Re: [asa] ID as theological necessity (old Timaeus discussion, new PSCF article)

From: George Murphy <GMURPHY10@neo.rr.com>
Date: Sat Dec 13 2008 - 13:56:59 EST

As one expects, Groothuis' proof of the supposed necessity that "that God's designing intelligence is observable in nature" rests on Ps.19:1-6 & Rom.1:18-21. Denis Lamoureux pointed out some time ago that these texts simply cannot be used to show that there is the type of design that modern IDers assert. The evidence (for God, not design) that they refer to must be something perceptible to, & known by, the average person in the ancient near east & the Mediterranean world of the 1st century, & that leaves out the Blessed Flagellum, the blood clotting mechanism, &c. (Of course the ancients knew that blood clots but not anything about how that works.)

Shalom
George
http://home.neo.rr.com/scitheologyglm
  ----- Original Message -----
  From: SteamDoc@aol.com
  To: asa@calvin.edu
  Sent: Saturday, December 13, 2008 1:11 PM
  Subject: [asa] ID as theological necessity (old Timaeus discussion, new PSCF article)

  In the article by Douglas Groothuis in the latest PSCF (arguing for ID in university science curricula), there was a statement that sheds further light on a conversation a while back where Timaeus commented on some things Randy Isaac and I had said about the ID movement.

  Maybe the place to start is this post by Randy:
  http://www.calvin.edu/archive/asa/200808/0369.html
  and this post by me:
  http://www.calvin.edu/archive/asa/200808/0370.html

  Randy had raised this question in trying to get at what the essence of ID was (as differentiated from evolutionary creation positions):
  ----(Randy)---------------
  "Perhaps a modification of the question could also be enlightening in differentiating ID and EC:

  Is it a necessary corollary of the orthodox Christian doctrine of creation that God's action of design in nature must be detectable in some way through unique patterns in nature (beyond the very existence of nature, its fine-tuned characteristics, and the comprehensibility of nature)?"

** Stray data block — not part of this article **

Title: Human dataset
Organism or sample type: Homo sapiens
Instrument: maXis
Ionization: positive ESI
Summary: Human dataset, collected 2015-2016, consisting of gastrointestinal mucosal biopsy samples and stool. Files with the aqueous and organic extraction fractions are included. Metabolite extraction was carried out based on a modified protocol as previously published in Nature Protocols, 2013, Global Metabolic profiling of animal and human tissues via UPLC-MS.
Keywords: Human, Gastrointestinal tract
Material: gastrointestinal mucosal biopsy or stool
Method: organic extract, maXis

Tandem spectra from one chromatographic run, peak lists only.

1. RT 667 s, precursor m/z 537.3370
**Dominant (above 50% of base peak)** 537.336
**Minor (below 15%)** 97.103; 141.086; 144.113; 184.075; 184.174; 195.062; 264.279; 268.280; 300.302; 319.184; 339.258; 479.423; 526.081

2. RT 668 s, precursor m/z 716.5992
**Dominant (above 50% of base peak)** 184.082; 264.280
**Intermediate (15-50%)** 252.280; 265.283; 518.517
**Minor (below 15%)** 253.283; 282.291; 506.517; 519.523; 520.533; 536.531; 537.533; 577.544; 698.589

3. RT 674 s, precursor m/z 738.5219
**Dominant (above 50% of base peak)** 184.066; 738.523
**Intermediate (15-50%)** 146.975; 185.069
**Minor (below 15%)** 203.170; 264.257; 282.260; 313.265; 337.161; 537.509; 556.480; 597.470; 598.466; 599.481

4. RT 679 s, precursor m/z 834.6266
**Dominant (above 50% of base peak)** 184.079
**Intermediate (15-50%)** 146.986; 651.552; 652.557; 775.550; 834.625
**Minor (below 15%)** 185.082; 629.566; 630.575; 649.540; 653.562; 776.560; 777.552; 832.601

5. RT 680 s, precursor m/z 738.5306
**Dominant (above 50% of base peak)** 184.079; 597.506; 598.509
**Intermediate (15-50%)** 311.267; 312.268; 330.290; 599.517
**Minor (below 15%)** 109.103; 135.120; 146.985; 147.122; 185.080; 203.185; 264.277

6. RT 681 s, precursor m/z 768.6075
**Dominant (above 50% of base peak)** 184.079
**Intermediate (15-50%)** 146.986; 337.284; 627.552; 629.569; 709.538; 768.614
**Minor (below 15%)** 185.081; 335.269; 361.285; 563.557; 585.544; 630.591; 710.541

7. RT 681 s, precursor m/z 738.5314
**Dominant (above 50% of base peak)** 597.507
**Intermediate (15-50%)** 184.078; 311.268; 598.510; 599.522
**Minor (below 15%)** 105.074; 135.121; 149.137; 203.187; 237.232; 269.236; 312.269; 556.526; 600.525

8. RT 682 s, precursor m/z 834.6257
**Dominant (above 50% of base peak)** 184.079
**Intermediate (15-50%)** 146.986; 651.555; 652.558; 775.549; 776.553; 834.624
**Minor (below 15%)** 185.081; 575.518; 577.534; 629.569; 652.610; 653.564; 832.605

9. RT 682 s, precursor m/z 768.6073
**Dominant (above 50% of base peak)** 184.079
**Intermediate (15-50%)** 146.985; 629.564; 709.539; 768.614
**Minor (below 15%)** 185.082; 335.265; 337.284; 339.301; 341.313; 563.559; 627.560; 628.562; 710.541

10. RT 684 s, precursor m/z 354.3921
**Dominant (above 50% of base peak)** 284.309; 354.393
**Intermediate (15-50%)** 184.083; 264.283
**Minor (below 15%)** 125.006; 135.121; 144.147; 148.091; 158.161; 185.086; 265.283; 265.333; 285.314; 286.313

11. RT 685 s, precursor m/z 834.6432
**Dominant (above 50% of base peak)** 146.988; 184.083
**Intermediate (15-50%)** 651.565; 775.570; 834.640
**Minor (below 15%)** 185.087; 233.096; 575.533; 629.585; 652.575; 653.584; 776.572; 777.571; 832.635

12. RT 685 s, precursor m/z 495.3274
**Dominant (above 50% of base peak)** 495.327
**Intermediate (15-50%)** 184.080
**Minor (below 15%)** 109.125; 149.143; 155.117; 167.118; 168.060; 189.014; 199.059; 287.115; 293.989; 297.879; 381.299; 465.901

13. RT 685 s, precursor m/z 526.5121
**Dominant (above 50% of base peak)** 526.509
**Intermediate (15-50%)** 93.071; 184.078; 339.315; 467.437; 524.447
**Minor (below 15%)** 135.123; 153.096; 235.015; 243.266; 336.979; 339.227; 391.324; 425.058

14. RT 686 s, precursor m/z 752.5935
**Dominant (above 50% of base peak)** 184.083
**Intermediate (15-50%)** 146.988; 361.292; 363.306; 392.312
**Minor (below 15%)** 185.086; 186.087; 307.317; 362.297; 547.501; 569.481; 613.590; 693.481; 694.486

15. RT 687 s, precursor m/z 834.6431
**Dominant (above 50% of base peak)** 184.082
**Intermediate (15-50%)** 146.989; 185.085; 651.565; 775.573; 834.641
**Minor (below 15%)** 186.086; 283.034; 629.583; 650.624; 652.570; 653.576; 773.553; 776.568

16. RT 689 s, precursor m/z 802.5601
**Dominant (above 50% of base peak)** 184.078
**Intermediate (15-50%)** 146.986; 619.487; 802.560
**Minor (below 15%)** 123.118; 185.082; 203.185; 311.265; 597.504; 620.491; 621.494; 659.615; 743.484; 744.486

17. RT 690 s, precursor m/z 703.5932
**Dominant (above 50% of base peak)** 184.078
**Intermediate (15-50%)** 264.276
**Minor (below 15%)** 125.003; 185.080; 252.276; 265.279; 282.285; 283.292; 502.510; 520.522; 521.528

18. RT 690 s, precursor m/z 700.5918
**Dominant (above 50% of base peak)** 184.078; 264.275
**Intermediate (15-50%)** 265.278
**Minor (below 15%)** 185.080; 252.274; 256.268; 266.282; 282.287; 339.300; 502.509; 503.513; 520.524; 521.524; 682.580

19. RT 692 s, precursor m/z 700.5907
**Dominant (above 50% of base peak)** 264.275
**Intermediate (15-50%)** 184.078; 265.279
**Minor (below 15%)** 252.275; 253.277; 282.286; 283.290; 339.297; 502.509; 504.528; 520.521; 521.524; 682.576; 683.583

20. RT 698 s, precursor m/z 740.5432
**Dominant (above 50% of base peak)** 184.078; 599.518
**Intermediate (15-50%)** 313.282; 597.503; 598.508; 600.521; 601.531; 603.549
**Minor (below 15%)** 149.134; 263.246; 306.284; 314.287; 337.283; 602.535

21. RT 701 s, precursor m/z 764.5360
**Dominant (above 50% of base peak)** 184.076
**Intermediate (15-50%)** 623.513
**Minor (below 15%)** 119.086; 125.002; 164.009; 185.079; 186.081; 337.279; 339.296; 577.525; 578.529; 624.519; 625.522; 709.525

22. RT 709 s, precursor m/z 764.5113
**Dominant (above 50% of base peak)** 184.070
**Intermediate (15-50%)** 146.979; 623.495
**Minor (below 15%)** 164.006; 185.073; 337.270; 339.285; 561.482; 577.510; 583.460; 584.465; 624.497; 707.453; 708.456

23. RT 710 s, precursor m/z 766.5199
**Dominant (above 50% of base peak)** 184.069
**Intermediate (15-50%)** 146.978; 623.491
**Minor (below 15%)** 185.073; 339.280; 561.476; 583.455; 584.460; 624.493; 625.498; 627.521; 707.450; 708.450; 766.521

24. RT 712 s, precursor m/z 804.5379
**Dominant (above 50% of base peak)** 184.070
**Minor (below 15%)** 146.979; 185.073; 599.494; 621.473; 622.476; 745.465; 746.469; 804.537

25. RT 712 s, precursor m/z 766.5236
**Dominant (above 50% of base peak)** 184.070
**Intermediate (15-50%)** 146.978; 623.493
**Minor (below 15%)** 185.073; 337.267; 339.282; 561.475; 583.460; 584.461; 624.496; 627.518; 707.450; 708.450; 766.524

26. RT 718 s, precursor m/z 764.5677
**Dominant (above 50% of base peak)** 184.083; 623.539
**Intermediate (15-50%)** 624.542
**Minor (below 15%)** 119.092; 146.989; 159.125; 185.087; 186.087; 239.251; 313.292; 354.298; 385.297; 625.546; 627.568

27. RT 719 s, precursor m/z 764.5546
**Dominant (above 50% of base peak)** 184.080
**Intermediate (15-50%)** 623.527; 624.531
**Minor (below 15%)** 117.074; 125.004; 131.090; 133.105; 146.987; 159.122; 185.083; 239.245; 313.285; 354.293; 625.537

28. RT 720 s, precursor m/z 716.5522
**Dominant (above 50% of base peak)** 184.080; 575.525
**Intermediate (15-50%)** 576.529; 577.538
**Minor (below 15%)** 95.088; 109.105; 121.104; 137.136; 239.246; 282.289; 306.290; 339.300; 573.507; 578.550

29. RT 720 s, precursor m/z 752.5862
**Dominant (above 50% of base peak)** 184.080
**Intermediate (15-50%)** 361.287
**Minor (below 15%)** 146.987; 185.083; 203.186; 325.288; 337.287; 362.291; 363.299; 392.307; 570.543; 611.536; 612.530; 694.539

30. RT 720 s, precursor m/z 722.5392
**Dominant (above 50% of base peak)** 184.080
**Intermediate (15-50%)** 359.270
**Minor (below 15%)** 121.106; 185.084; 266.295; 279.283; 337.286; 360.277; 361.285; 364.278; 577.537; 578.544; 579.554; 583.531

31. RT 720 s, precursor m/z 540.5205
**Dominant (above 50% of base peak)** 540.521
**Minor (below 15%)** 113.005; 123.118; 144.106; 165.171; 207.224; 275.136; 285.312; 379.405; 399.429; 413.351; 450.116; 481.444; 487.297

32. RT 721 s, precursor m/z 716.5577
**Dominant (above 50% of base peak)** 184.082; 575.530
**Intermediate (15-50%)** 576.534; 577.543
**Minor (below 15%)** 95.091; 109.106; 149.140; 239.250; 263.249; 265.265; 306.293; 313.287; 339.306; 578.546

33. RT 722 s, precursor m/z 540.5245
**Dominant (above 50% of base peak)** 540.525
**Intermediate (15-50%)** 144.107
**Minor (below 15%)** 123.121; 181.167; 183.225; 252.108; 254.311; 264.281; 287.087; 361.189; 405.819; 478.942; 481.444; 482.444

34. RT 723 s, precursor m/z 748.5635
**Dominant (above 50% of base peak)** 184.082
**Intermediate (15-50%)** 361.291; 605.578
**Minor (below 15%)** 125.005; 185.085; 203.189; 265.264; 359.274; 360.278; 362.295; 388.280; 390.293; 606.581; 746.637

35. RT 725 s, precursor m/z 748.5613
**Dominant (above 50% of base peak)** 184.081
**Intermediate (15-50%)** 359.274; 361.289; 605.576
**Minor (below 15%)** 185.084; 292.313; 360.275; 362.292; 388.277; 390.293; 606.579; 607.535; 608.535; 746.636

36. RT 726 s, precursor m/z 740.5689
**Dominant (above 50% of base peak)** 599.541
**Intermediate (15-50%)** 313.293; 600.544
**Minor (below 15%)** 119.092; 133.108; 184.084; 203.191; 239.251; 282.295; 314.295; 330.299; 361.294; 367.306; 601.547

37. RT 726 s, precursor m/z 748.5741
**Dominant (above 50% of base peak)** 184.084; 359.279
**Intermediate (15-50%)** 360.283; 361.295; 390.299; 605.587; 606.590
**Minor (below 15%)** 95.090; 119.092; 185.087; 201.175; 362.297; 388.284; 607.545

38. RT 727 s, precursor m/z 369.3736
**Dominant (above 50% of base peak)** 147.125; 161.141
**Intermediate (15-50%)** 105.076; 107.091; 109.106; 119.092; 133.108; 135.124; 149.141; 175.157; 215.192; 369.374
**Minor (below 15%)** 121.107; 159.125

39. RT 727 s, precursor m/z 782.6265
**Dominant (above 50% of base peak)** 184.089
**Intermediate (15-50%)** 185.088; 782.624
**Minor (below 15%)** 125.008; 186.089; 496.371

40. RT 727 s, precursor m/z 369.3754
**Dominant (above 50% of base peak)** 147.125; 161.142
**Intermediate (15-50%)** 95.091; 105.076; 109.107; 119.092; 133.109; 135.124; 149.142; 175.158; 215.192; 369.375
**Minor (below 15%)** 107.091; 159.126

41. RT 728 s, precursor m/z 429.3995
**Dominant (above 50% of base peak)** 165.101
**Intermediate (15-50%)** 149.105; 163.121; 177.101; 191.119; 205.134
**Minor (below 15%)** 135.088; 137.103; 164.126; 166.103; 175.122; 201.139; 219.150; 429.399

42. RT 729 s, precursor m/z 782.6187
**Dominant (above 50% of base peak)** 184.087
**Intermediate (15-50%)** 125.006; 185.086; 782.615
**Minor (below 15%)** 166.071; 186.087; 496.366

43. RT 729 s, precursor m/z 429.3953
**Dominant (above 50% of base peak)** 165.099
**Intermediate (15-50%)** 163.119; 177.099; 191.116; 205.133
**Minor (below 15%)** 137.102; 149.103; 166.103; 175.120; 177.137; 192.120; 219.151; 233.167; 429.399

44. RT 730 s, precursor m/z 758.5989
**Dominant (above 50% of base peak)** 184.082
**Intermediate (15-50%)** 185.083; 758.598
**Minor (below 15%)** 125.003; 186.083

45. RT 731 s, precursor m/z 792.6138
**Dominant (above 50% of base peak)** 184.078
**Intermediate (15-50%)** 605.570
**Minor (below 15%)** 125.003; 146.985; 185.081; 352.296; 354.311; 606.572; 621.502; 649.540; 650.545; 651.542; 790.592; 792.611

------------------
  and I observed that the "must be detectable" was the "God of the Gaps" fallacy that functionally equates "lack of (detectable) gaps" to "lack of God". I suggested that it would be much better theology, and would greatly reduce my hostility to the ID movement, if they would replace "must be detectable" with "might be detectable", rendering such detection a possibility that might bolster our faith rather than a theological necessity.

  Enter Timaeus, who objected to this characterization of ID, claiming that he and ID in general were already in the "might be detectable" camp, and did not make gaps a theological necessity. That was in this post:
  http://www.calvin.edu/archive/asa/200809/0411.html
  I replied here:
  http://www.calvin.edu/archive/asa/200809/0450.html
  with some examples of how, in my opinion, *most* of the ID movement (allowing for exceptions like Mike Gene or Timaeus) did indeed seem to make scientifically detectable gaps into a theological necessity.

  Enter the Groothuis article. On p.238, he says the following:
  "If successful, ID arguments lend rationality to one necessary component of Christian theism: namely, that God's designing intelligence is observable in nature."

  Note the words "necessary" and "observable" -- saying that observable design is a theological *necessity*. If only he had said "... that nature is the result of God's designing intelligence" I would have no problem with the statement. But he didn't say that; he said our observations need to detect that design in order for theism to be viable.

  This is another example of a prominent ID proponent (one who is training future pastors!) who appears to fit Randy's original description of making scientific detection of God in nature a theological necessity. I think for many of us, making the viability of theism dependent on being able to find gaps in nature is what we find most objectionable (at least on the theological front) about the ID movement. That movement will continue to be a detriment to the church until and unless those few ID voices who disown such "God of the gaps theology" gain more influence.

  Allan Harvey (ASA member)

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Received on Sat Dec 13 13:57:54 2008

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